Clay heard of the perilous condition of Fort Meigs, and resolved to send word to Harrison of his near approach. He called for a volunteer, when Leslie Combs—then nineteen years of age —promptly responded. When we reach Fort defiance, said Combs, if you will furnish me with a good canoe, I will carry your despatches to General Harrison and return with his orders. I shall only require four or five volunteers and one of my Indian guides to accompany me. Combs was properly equipped, and on May 1 he started on his perilous errand, accompanied by two brothers named Walker and two others (Paxton and Johnson); also by young Black Fish, a Shawnee warrior. They passed the rapids in safety, when the roar of the siege met their ears. Great peril was in their way. It was late in the morning. To remain where they were until night or to go on was equally hazardous. We must go on, said the brave Combs. As they passed the last bend in the stream that kept the fort from view they were greatl
Harper's Encyclopedia of United States History (ed. Benson Lossing), Dewey, George, 1837- (search)
rected in New York City to celebrate Dewey's return. ly purchased supply ships. The Spanish squadron consisted of the Reina Christina, steel cruiser; the Castilia, wooden cruiser; the Don Antonio de Ulloa, iron cruiser; the Don Juan de Austria, iron cruiser; the Isla de Cuba, steel protected cruiser; the Isla de Luzon, steel protected cruiser; the Isla de Mindanao, auxiliary cruiser; the gunboats General Lezo, El Cano, and Marques del Duero, and two torpedo-boats. Early on Sunday morning, May 1, Dewey attacked the Spanish squadron, under command of Admiral Montojo. Two engagements were fought; during the interval between them the American ships drew off to the east side of the bay, that the men might rest and have breakfast. The fight lasted two hours, and resulted in the destruction of the Spanish squadron, by fire and sinking, without the loss of an American ship or man. Immediately after the receipt of Dewey's brief message of victory, the President promoted him to rear-admiral
Harper's Encyclopedia of United States History (ed. Benson Lossing), Holidays, legal. (search)
tember, Thanksgiving, Dec. 25, general election. Georgia. Jan. 1 and 19, Feb. 22, April 26, June 3, July 4, first Monday in September, any Thanksgiving Day, first Friday in December, Dec. 25. Idaho. Same as Arizona. Also Friday after May 1. Omitting May 30. Illinois. Jan. 1, Feb. 12 and 22, May 30, July 4, first Monday in September, Thanksgiving, Dec. 25, election day. Indiana. Jan. 1, Feb. 22, public fast, May 30, July 4, first Monday in September, Thanksgiving, Dec. 25, general election. Iowa. Jan. 1, May 30, July 4, first Monday in September, Thanksgiving, Dec. 25, general election. Kansas. Jan. 1, Arbor Day, May 30, public fast, July 4, first Monday in September, Thanksgiving, Dec. 25, general election. Kentucky. Jan. 1, Feb. 22, May 30, July 4, public fast, first Monday in September, Thanksgiving, Dec. 25, general election. Louisiana. Jan. 1 and 8, Feb. 22, Mardi-Gras in New Orleans, Good-Friday, April 6, July 4, All Saints' Day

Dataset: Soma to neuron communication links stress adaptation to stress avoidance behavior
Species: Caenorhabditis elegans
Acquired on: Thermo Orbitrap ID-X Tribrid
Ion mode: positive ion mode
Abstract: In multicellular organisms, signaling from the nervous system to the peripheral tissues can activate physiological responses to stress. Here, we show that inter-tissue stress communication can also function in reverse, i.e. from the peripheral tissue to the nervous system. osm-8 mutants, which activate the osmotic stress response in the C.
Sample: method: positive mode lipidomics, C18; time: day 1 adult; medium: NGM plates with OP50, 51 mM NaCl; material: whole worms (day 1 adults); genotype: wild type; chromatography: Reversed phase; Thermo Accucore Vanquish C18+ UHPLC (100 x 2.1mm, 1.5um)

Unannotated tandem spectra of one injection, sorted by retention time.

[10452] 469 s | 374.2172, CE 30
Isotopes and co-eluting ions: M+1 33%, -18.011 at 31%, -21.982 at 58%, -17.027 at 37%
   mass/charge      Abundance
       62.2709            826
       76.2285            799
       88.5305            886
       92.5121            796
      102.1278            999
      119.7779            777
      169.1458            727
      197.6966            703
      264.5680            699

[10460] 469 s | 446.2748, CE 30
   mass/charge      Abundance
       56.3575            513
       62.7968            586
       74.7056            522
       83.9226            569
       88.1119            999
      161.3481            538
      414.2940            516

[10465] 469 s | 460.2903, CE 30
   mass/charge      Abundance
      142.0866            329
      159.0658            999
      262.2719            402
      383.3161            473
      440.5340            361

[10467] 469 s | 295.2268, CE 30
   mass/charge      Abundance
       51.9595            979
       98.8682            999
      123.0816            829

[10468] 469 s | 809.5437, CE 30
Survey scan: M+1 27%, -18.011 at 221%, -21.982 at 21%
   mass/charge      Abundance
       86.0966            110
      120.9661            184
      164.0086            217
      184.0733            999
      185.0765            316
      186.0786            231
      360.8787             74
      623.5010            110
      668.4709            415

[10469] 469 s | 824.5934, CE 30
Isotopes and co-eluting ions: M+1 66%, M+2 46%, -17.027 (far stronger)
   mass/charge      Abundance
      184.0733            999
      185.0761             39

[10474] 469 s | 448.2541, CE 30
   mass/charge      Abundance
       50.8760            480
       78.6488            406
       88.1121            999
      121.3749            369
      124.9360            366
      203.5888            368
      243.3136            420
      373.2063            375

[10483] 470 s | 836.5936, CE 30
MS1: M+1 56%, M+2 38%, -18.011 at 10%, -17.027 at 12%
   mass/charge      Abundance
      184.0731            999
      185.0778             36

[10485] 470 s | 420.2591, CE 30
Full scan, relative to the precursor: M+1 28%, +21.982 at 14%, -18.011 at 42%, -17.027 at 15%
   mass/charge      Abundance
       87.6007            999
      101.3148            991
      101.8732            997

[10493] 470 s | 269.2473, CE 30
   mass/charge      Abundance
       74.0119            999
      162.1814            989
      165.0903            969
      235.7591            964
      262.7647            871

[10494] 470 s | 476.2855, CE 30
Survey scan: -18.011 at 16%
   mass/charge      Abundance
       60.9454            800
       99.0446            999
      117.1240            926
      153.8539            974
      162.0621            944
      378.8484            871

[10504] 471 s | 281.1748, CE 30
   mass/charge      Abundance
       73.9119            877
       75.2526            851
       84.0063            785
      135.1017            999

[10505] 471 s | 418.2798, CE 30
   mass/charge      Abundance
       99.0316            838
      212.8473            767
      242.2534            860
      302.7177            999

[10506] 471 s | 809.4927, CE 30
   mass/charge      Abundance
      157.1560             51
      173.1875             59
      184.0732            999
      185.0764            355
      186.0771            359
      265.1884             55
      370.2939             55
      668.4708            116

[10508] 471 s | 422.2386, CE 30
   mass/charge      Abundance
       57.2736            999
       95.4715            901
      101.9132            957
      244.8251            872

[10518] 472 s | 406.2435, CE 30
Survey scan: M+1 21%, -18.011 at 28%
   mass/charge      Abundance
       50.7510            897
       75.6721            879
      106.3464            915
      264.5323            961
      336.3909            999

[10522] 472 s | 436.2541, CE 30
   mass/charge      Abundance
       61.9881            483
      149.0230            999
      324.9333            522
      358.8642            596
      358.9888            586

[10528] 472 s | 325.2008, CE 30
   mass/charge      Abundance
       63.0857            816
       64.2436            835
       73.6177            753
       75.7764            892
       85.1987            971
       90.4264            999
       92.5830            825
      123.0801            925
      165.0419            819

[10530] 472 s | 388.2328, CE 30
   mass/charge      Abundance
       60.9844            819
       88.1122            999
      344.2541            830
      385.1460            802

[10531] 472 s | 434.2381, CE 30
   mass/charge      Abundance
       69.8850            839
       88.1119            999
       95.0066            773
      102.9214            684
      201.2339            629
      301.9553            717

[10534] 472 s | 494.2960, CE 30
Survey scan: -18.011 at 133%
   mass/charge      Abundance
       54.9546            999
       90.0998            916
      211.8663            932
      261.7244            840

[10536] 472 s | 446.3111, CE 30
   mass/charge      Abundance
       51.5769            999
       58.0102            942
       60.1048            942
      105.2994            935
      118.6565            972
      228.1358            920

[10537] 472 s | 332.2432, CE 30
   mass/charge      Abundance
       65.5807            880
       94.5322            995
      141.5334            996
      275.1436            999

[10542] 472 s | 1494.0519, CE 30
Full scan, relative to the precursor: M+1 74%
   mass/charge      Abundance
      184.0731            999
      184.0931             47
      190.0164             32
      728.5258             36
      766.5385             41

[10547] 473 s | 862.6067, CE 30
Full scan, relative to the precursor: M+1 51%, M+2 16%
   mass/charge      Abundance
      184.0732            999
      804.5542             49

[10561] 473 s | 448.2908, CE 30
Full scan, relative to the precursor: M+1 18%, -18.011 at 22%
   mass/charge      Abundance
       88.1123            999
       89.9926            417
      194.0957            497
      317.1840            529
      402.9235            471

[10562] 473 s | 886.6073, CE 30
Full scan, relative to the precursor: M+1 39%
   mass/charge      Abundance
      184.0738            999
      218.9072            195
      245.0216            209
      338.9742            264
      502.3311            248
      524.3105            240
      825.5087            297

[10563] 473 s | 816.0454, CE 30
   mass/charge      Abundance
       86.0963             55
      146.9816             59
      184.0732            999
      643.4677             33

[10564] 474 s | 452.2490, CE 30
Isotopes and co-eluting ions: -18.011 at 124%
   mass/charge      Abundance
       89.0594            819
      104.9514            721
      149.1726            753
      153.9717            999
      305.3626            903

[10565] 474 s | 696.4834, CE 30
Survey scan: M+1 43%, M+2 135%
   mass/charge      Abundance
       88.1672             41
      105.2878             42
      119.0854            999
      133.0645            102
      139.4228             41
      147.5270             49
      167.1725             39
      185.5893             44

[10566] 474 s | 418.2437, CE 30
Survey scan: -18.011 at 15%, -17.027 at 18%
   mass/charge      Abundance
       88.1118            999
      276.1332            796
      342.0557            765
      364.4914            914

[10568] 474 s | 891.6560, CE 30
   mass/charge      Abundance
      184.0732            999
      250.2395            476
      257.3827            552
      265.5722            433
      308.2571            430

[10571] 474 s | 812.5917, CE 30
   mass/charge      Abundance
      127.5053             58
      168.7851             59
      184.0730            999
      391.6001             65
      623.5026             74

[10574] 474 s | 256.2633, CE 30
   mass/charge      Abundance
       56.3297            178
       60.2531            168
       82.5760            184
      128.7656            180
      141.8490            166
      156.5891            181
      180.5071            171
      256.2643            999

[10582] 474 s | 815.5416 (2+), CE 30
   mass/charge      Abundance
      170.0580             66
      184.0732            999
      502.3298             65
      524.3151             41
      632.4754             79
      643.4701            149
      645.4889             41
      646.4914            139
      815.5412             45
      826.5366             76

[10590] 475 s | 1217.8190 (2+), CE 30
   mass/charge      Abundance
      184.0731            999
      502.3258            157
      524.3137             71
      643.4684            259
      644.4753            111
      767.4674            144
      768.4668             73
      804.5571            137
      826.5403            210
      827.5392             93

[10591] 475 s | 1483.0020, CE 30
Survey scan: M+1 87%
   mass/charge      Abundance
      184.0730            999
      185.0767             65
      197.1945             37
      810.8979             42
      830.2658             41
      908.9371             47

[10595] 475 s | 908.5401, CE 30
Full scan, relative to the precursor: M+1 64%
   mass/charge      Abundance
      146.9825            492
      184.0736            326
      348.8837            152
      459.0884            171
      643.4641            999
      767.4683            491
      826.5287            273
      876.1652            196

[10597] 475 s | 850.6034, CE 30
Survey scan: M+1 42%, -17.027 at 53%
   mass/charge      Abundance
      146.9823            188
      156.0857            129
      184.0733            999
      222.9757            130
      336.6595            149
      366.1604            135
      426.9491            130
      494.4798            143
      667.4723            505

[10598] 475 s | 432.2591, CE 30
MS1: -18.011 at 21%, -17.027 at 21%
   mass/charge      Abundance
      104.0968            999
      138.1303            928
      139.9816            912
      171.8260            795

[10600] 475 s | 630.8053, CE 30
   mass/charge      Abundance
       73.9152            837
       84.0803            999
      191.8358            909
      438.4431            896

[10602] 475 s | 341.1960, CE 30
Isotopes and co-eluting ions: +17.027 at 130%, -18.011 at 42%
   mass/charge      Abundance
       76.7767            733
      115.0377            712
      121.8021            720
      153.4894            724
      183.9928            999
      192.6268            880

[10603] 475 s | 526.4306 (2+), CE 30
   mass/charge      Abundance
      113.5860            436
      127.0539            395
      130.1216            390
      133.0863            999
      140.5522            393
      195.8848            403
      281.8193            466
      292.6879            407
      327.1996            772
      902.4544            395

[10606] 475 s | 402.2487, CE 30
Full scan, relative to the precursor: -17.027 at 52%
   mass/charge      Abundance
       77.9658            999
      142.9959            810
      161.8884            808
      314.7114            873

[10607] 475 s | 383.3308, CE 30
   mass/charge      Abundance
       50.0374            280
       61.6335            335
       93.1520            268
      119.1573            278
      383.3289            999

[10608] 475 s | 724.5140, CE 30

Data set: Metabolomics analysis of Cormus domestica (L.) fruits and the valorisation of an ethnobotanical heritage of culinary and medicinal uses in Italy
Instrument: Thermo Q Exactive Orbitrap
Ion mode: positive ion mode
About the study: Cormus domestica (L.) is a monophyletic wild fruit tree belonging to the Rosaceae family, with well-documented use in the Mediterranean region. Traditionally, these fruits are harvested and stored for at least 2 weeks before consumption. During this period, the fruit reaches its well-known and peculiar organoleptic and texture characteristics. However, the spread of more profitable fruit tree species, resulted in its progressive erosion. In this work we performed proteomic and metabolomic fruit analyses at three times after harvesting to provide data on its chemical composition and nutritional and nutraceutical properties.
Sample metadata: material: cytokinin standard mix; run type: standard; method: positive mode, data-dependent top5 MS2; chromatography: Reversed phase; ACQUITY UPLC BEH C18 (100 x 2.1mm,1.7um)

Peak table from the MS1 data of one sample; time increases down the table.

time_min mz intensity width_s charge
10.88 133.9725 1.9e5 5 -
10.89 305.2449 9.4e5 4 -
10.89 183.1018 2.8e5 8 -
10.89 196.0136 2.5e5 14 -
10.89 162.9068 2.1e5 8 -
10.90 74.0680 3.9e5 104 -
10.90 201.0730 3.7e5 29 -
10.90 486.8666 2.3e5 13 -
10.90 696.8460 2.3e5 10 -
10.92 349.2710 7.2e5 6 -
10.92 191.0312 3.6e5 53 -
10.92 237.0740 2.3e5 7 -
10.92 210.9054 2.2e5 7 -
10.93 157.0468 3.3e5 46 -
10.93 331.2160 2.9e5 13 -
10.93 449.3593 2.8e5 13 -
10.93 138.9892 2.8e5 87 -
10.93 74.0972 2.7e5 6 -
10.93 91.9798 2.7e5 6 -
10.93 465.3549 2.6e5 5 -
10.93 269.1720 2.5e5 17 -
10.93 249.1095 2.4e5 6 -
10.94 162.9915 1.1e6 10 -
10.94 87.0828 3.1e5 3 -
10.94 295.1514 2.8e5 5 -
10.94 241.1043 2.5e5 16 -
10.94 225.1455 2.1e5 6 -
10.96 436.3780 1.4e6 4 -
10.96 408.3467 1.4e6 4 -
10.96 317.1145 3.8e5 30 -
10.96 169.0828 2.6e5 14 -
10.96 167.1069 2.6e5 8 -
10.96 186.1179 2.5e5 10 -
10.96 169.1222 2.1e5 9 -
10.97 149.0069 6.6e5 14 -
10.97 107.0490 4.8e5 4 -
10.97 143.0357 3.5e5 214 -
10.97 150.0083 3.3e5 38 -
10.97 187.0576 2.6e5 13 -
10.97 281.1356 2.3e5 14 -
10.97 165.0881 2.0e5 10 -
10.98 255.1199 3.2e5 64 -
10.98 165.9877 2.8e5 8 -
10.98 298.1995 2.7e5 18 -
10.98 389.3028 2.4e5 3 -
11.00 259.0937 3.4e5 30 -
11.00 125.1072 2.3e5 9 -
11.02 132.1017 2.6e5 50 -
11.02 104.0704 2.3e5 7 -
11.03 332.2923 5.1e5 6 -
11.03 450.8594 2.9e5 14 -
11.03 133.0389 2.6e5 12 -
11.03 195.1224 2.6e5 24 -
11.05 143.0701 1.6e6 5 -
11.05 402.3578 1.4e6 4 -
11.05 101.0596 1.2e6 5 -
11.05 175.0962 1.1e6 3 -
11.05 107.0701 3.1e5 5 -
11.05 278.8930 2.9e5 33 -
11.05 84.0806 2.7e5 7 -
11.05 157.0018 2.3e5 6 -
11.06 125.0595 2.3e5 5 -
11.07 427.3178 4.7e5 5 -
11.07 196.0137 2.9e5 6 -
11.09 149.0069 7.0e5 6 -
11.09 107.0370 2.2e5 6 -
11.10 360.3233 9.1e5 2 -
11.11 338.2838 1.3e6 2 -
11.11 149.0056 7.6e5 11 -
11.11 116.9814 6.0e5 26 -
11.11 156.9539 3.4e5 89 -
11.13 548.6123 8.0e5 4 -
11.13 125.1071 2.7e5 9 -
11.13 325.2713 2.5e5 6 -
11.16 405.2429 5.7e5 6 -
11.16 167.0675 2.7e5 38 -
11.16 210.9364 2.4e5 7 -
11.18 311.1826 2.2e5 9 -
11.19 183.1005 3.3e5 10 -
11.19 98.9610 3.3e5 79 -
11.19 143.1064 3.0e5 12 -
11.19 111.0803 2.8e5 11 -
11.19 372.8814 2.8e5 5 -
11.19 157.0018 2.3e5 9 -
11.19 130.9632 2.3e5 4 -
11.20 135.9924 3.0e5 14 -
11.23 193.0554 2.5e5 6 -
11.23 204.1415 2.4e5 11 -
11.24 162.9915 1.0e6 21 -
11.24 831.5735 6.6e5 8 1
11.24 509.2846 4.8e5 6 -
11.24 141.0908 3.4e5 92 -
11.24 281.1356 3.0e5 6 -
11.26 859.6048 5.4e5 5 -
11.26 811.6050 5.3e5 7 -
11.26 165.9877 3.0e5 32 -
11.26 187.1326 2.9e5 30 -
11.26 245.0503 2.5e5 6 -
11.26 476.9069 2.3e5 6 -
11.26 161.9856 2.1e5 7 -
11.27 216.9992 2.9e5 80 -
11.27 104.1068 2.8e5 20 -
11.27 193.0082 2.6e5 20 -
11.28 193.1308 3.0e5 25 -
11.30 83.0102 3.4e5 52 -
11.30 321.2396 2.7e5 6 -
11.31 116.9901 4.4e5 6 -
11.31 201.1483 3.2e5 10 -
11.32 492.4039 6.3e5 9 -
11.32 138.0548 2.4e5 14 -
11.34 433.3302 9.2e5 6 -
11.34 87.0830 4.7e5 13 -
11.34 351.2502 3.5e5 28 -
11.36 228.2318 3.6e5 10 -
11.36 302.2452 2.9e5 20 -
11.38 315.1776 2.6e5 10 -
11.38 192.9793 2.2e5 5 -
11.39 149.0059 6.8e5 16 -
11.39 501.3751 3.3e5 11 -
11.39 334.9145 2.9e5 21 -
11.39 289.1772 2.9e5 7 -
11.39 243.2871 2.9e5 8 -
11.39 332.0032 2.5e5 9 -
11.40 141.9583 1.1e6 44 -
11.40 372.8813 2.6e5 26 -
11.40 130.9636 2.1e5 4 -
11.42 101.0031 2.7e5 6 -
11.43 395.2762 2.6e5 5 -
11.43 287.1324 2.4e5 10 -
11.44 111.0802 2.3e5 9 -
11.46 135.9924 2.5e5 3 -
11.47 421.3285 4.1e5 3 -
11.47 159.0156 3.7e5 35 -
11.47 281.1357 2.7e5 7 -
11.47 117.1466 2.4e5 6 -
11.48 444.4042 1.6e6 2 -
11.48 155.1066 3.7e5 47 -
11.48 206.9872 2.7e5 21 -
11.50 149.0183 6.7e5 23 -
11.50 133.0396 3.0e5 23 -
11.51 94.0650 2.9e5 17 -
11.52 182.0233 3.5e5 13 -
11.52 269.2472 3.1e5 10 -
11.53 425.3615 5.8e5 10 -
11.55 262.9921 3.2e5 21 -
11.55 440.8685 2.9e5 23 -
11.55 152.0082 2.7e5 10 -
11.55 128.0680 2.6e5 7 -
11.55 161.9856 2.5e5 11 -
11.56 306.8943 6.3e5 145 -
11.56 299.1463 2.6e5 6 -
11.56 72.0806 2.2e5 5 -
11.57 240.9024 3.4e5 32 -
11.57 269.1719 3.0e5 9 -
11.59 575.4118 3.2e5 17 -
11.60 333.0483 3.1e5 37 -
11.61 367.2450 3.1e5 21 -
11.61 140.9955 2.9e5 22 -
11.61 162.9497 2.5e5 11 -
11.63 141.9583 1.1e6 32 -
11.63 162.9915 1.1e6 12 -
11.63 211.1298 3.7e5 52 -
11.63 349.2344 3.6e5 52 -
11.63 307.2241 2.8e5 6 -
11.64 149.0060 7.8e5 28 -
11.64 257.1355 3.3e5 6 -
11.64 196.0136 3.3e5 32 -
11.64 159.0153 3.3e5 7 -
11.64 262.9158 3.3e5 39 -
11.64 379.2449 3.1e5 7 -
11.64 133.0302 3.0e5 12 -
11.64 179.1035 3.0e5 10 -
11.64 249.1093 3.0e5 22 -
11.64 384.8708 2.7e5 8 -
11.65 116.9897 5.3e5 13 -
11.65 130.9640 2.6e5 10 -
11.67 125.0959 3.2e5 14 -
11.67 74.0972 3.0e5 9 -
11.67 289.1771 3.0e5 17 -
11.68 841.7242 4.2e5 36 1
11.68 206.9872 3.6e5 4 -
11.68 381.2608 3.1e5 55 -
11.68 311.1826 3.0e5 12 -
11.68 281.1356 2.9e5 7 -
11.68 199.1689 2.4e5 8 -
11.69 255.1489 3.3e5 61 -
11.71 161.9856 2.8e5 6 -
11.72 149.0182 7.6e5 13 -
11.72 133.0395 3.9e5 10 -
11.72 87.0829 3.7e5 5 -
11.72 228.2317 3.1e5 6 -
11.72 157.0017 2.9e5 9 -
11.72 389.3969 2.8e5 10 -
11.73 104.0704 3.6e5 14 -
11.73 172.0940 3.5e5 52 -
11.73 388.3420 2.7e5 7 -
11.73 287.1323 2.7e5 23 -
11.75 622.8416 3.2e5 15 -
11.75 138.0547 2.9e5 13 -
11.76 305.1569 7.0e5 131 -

Harper's Encyclopedia of United States History (ed. Benson Lossing), Louisburg. (search)
nseau they were unexpectedly joined by Warren on May 9. The combined forces (4,000 troops) landed, April 30, at Gabarus Bay, not far from Louisburg, and their sudden appearance there was the first intimation the French had of the near approach of danger. Consternation prevailed in the fortress and town. The cannon on shore, commanded by Richard Gridley, were dragged, with provisions, on sledges, over a morass; trenches were dug, batteries were erected, and a regular siege was commenced on May 1 (N. S.). Commodore Warren captured a French man-of-war of sixty-four guns, with over 500 men and a large quantity of stores for the garrison. Other English vessels of war arrived, and the fleet and army prepared to make a final and combined assault. The French, despairing of receiving any aid from France, surrendered the fortress and town of Louisburg and the island of Cape Breton to the English on June 17, after a siege of forty-eight days. The island of St. John was also surrendered. Th
Harper's Encyclopedia of United States History (ed. Benson Lossing), McKinley, William 1843- (search)
nhabitants of Louisiana under Jefferson. A district court of the United States for Porto Rico has been established and local courts have been inaugurated, all of which are in operation. The generous treatment of the Porto Ricans accords with the most liberal thought of our own country and encourages the best aspirations of the people of the island. While they do not have instant free commercial intercourse with the United States, Congress complied with my recommendation by removing, on May 1 last, 85 per cent. of the duties and providing for the removal of the remaining 15 per cent. on March 1. 1902, or earlier, if the legislature of Porto Rico shall provide local revenues for the expenses of conducting the government. During this intermediate period Porto Rican products coming into the United States pay a tariff of 15 per cent. of the rates under the Dingley act, and our goods going to Porto Rico pay a like rate. The duties thus paid and collected, both in Porto Rico and th
Harper's Encyclopedia of United States History (ed. Benson Lossing), Mexico, War with (search)
as commander-in-chief of the Northern Division of the Army of Mexico. He was strongly reinforced, and the position of the Army of Occupation became critical. Parties of armed Mexicans soon got between Point Isabel and Fort Brown and cut off all intercommunication. A reconnoitring party under Captain Thornton was surprised and captured (April 24) on the Texas side of the Rio Grande, when Lieutenant Mason was killed. Having completed his fort, Taylor hastened to the relief of Point Isabel, May 1, which was menaced by a Mexican force, 1,500 strong, collected in the rear. He reached Point Isabel the same day. This departure of Taylor from the Rio Grande emboldened the Mexicans, who opened fire upon Fort Brown, May 3, from Matamoras, and a large body crossed the river to attack it in the rear. Taylor had left orders that in case of an attack, if peril appeared imminent, signal guns must be fired, and he would hasten to the relief of the fort. On the 6th, when the Mexicans began to